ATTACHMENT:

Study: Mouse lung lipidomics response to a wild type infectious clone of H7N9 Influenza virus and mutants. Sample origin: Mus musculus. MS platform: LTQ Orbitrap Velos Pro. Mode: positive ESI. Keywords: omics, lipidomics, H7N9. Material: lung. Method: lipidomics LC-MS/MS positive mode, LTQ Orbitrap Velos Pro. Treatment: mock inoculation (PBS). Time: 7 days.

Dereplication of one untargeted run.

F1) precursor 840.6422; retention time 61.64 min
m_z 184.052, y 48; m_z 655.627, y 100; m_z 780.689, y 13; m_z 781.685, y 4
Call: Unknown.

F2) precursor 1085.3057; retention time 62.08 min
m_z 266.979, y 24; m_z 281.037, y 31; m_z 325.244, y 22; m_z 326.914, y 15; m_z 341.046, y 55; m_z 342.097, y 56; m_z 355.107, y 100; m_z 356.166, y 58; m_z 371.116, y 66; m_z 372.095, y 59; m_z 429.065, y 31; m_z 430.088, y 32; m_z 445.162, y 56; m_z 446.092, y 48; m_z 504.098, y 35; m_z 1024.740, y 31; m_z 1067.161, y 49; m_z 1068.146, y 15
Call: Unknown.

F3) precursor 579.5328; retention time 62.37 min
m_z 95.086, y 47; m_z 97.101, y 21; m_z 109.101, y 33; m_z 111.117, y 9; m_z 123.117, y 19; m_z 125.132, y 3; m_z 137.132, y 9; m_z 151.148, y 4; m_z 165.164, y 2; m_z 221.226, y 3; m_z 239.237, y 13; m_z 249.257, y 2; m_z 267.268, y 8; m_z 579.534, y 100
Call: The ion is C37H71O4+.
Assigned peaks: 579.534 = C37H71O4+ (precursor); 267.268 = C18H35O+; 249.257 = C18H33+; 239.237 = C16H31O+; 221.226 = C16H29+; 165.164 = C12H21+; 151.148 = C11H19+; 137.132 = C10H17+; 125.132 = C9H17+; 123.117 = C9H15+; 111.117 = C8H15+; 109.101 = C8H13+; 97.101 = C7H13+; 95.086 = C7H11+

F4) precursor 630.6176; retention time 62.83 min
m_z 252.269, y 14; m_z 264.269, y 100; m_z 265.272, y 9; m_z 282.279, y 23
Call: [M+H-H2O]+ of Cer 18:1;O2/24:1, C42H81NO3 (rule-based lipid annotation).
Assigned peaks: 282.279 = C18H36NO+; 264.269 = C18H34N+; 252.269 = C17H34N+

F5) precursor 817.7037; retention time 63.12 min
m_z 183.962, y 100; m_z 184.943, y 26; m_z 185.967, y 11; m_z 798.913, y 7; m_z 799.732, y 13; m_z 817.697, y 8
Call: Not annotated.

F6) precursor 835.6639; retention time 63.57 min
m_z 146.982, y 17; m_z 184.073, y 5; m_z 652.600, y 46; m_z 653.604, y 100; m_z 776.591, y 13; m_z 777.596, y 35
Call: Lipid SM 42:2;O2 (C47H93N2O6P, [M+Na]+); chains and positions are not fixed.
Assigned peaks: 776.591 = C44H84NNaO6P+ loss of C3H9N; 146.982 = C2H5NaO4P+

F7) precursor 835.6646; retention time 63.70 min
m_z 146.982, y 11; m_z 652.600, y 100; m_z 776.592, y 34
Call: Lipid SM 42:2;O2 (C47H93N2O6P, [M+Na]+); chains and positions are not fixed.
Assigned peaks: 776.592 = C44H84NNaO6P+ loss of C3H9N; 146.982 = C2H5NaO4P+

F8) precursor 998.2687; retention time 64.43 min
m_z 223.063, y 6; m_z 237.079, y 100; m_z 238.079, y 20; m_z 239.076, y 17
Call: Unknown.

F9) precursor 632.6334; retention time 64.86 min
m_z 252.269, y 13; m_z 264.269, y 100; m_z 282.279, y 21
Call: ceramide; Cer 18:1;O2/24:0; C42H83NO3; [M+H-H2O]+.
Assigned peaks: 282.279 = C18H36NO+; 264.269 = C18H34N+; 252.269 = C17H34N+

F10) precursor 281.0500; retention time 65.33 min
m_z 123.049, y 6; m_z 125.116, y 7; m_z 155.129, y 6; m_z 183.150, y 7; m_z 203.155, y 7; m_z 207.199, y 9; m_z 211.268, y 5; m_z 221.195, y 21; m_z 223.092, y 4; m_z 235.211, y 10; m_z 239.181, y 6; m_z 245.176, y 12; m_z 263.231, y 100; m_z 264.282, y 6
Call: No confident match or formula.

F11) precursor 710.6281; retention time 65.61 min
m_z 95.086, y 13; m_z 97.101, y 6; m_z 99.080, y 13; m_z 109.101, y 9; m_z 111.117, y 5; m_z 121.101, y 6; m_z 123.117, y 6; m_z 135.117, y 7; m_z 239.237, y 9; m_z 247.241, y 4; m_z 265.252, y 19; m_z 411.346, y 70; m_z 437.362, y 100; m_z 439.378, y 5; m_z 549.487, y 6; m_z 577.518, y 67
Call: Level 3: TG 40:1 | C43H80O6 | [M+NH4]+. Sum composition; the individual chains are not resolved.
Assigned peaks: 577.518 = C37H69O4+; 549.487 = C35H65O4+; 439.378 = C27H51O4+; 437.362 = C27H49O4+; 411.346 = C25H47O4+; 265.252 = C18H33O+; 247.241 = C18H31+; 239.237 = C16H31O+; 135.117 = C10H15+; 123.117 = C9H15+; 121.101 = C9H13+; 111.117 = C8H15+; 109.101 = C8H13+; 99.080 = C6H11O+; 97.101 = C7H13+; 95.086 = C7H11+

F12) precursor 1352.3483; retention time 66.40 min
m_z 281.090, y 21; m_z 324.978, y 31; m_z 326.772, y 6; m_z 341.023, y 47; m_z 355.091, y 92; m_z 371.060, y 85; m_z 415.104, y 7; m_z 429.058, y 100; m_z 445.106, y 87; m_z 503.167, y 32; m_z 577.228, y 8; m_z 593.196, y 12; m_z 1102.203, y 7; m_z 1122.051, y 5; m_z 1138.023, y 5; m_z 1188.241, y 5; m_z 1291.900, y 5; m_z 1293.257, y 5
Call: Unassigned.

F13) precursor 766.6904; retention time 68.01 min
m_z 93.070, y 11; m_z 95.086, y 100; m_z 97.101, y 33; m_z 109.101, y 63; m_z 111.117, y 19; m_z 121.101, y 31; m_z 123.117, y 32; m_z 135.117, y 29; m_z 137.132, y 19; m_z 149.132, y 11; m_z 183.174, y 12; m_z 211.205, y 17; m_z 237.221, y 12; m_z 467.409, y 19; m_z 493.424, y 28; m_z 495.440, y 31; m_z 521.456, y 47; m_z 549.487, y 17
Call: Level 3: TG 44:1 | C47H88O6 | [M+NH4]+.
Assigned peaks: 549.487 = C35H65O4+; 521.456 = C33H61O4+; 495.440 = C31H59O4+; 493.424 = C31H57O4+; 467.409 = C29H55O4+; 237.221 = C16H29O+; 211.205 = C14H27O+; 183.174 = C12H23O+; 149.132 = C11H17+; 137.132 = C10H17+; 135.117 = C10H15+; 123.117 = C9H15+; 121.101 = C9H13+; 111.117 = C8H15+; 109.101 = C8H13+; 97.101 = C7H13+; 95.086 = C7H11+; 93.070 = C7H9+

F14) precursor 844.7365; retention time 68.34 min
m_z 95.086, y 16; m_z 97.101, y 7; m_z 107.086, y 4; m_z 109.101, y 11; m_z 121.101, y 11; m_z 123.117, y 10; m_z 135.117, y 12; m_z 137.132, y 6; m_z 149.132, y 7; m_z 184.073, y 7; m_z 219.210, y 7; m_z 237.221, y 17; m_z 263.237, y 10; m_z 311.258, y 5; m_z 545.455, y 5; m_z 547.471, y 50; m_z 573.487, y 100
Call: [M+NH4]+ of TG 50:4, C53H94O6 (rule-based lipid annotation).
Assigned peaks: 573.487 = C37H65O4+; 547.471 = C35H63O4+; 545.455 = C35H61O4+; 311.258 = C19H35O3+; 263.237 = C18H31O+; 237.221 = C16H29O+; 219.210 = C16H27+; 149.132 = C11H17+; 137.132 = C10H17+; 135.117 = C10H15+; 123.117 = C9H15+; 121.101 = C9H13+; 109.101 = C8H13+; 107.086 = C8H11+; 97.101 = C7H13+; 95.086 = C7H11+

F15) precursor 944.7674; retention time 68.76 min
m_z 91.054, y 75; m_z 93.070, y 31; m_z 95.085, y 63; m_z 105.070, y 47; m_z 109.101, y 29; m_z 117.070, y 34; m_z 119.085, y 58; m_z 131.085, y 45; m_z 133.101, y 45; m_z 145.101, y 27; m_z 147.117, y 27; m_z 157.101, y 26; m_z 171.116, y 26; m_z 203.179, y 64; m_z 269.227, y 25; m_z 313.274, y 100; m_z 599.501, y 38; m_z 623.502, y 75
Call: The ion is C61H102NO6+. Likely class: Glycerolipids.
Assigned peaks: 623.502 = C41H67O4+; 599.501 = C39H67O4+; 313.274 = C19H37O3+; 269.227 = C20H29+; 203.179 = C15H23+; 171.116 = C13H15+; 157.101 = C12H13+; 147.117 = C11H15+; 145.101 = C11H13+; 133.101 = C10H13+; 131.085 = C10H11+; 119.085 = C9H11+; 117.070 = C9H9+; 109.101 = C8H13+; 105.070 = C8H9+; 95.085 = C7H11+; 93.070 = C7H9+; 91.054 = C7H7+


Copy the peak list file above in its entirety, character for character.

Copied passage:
Study: Mouse lung lipidomics response to a wild type infectious clone of H7N9 Influenza virus and mutants. Sample origin: Mus musculus. MS platform: LTQ Orbitrap Velos Pro. Mode: positive ESI. Keywords: omics, lipidomics, H7N9. Material: lung. Method: lipidomics LC-MS/MS positive mode, LTQ Orbitrap Velos Pro. Treatment: mock inoculation (PBS). Time: 7 days.

Dereplication of one untargeted run.

F1) precursor 840.6422; retention time 61.64 min
m_z 184.052, y 48; m_z 655.627, y 100; m_z 780.689, y 13; m_z 781.685, y 4
Call: Unknown.

F2) precursor 1085.3057; retention time 62.08 min
m_z 266.979, y 24; m_z 281.037, y 31; m_z 325.244, y 22; m_z 326.914, y 15; m_z 341.046, y 55; m_z 342.097, y 56; m_z 355.107, y 100; m_z 356.166, y 58; m_z 371.116, y 66; m_z 372.095, y 59; m_z 429.065, y 31; m_z 430.088, y 32; m_z 445.162, y 56; m_z 446.092, y 48; m_z 504.098, y 35; m_z 1024.740, y 31; m_z 1067.161, y 49; m_z 1068.146, y 15
Call: Unknown.

F3) precursor 579.5328; retention time 62.37 min
m_z 95.086, y 47; m_z 97.101, y 21; m_z 109.101, y 33; m_z 111.117, y 9; m_z 123.117, y 19; m_z 125.132, y 3; m_z 137.132, y 9; m_z 151.148, y 4; m_z 165.164, y 2; m_z 221.226, y 3; m_z 239.237, y 13; m_z 249.257, y 2; m_z 267.268, y 8; m_z 579.534, y 100
Call: The ion is C37H71O4+.
Assigned peaks: 579.534 = C37H71O4+ (precursor); 267.268 = C18H35O+; 249.257 = C18H33+; 239.237 = C16H31O+; 221.226 = C16H29+; 165.164 = C12H21+; 151.148 = C11H19+; 137.132 = C10H17+; 125.132 = C9H17+; 123.117 = C9H15+; 111.117 = C8H15+; 109.101 = C8H13+; 97.101 = C7H13+; 95.086 = C7H11+

F4) precursor 630.6176; retention time 62.83 min
m_z 252.269, y 14; m_z 264.269, y 100; m_z 265.272, y 9; m_z 282.279, y 23
Call: [M+H-H2O]+ of Cer 18:1;O2/24:1, C42H81NO3 (rule-based lipid annotation).
Assigned peaks: 282.279 = C18H36NO+; 264.269 = C18H34N+; 252.269 = C17H34N+

F5) precursor 817.7037; retention time 63.12 min
m_z 183.962, y 100; m_z 184.943, y 26; m_z 185.967, y 11; m_z 798.913, y 7; m_z 799.732, y 13; m_z 817.697, y 8
Call: Not annotated.

F6) precursor 835.6639; retention time 63.57 min
m_z 146.982, y 17; m_z 184.073, y 5; m_z 652.600, y 46; m_z 653.604, y 100; m_z 776.591, y 13; m_z 777.596, y 35
Call: Lipid SM 42:2;O2 (C47H93N2O6P, [M+Na]+); chains and positions are not fixed.
Assigned peaks: 776.591 = C44H84NNaO6P+ loss of C3H9N; 146.982 = C2H5NaO4P+

F7) precursor 835.6646; retention time 63.70 min
m_z 146.982, y 11; m_z 652.600, y 100; m_z 776.592, y 34
Call: Lipid SM 42:2;O2 (C47H93N2O6P, [M+Na]+); chains and positions are not fixed.
Assigned peaks: 776.592 = C44H84NNaO6P+ loss of C3H9N; 146.982 = C2H5NaO4P+

F8) precursor 998.2687; retention time 64.43 min
m_z 223.063, y 6; m_z 237.079, y 100; m_z 238.079, y 20; m_z 239.076, y 17
Call: Unknown.

F9) precursor 632.6334; retention time 64.86 min
m_z 252.269, y 13; m_z 264.269, y 100; m_z 282.279, y 21
Call: ceramide; Cer 18:1;O2/24:0; C42H83NO3; [M+H-H2O]+.
Assigned peaks: 282.279 = C18H36NO+; 264.269 = C18H34N+; 252.269 = C17H34N+

F10) precursor 281.0500; retention time 65.33 min
m_z 123.049, y 6; m_z 125.116, y 7; m_z 155.129, y 6; m_z 183.150, y 7; m_z 203.155, y 7; m_z 207.199, y 9; m_z 211.268, y 5; m_z 221.195, y 21; m_z 223.092, y 4; m_z 235.211, y 10; m_z 239.181, y 6; m_z 245.176, y 12; m_z 263.231, y 100; m_z 264.282, y 6
Call: No confident match or formula.

F11) precursor 710.6281; retention time 65.61 min
m_z 95.086, y 13; m_z 97.101, y 6; m_z 99.080, y 13; m_z 109.101, y 9; m_z 111.117, y 5; m_z 121.101, y 6; m_z 123.117, y 6; m_z 135.117, y 7; m_z 239.237, y 9; m_z 247.241, y 4; m_z 265.252, y 19; m_z 411.346, y 70; m_z 437.362, y 100; m_z 439.378, y 5; m_z 549.487, y 6; m_z 577.518, y 67
Call: Level 3: TG 40:1 | C43H80O6 | [M+NH4]+. Sum composition; the individual chains are not resolved.
Assigned peaks: 577.518 = C37H69O4+; 549.487 = C35H65O4+; 439.378 = C27H51O4+; 437.362 = C27H49O4+; 411.346 = C25H47O4+; 265.252 = C18H33O+; 247.241 = C18H31+; 239.237 = C16H31O+; 135.117 = C10H15+; 123.117 = C9H15+; 121.101 = C9H13+; 111.117 = C8H15+; 109.101 = C8H13+; 99.080 = C6H11O+; 97.101 = C7H13+; 95.086 = C7H11+

F12) precursor 1352.3483; retention time 66.40 min
m_z 281.090, y 21; m_z 324.978, y 31; m_z 326.772, y 6; m_z 341.023, y 47; m_z 355.091, y 92; m_z 371.060, y 85; m_z 415.104, y 7; m_z 429.058, y 100; m_z 445.106, y 87; m_z 503.167, y 32; m_z 577.228, y 8; m_z 593.196, y 12; m_z 1102.203, y 7; m_z 1122.051, y 5; m_z 1138.023, y 5; m_z 1188.241, y 5; m_z 1291.900, y 5; m_z 1293.257, y 5
Call: Unassigned.

F13) precursor 766.6904; retention time 68.01 min
m_z 93.070, y 11; m_z 95.086, y 100; m_z 97.101, y 33; m_z 109.101, y 63; m_z 111.117, y 19; m_z 121.101, y 31; m_z 123.117, y 32; m_z 135.117, y 29; m_z 137.132, y 19; m_z 149.132, y 11; m_z 183.174, y 12; m_z 211.205, y 17; m_z 237.221, y 12; m_z 467.409, y 19; m_z 493.424, y 28; m_z 495.440, y 31; m_z 521.456, y 47; m_z 549.487, y 17
Call: Level 3: TG 44:1 | C47H88O6 | [M+NH4]+.
Assigned peaks: 549.487 = C35H65O4+; 521.456 = C33H61O4+; 495.440 = C31H59O4+; 493.424 = C31H57O4+; 467.409 = C29H55O4+; 237.221 = C16H29O+; 211.205 = C14H27O+; 183.174 = C12H23O+; 149.132 = C11H17+; 137.132 = C10H17+; 135.117 = C10H15+; 123.117 = C9H15+; 121.101 = C9H13+; 111.117 = C8H15+; 109.101 = C8H13+; 97.101 = C7H13+; 95.086 = C7H11+; 93.070 = C7H9+

F14) precursor 844.7365; retention time 68.34 min
m_z 95.086, y 16; m_z 97.101, y 7; m_z 107.086, y 4; m_z 109.101, y 11; m_z 121.101, y 11; m_z 123.117, y 10; m_z 135.117, y 12; m_z 137.132, y 6; m_z 149.132, y 7; m_z 184.073, y 7; m_z 219.210, y 7; m_z 237.221, y 17; m_z 263.237, y 10; m_z 311.258, y 5; m_z 545.455, y 5; m_z 547.471, y 50; m_z 573.487, y 100
Call: [M+NH4]+ of TG 50:4, C53H94O6 (rule-based lipid annotation).
Assigned peaks: 573.487 = C37H65O4+; 547.471 = C35H63O4+; 545.455 = C35H61O4+; 311.258 = C19H35O3+; 263.237 = C18H31O+; 237.221 = C16H29O+; 219.210 = C16H27+; 149.132 = C11H17+; 137.132 = C10H17+; 135.117 = C10H15+; 123.117 = C9H15+; 121.101 = C9H13+; 109.101 = C8H13+; 107.086 = C8H11+; 97.101 = C7H13+; 95.086 = C7H11+

F15) precursor 944.7674; retention time 68.76 min
m_z 91.054, y 75; m_z 93.070, y 31; m_z 95.085, y 63; m_z 105.070, y 47; m_z 109.101, y 29; m_z 117.070, y 34; m_z 119.085, y 58; m_z 131.085, y 45; m_z 133.101, y 45; m_z 145.101, y 27; m_z 147.117, y 27; m_z 157.101, y 26; m_z 171.116, y 26; m_z 203.179, y 64; m_z 269.227, y 25; m_z 313.274, y 100; m_z 599.501, y 38; m_z 623.502, y 75
Call: The ion is C61H102NO6+. Likely class: Glycerolipids.
Assigned peaks: 623.502 = C41H67O4+; 599.501 = C39H67O4+; 313.274 = C19H37O3+; 269.227 = C20H29+; 203.179 = C15H23+; 171.116 = C13H15+; 157.101 = C12H13+; 147.117 = C11H15+; 145.101 = C11H13+; 133.101 = C10H13+; 131.085 = C10H11+; 119.085 = C9H11+; 117.070 = C9H9+; 109.101 = C8H13+; 105.070 = C8H9+; 95.085 = C7H11+; 93.070 = C7H9+; 91.054 = C7H7+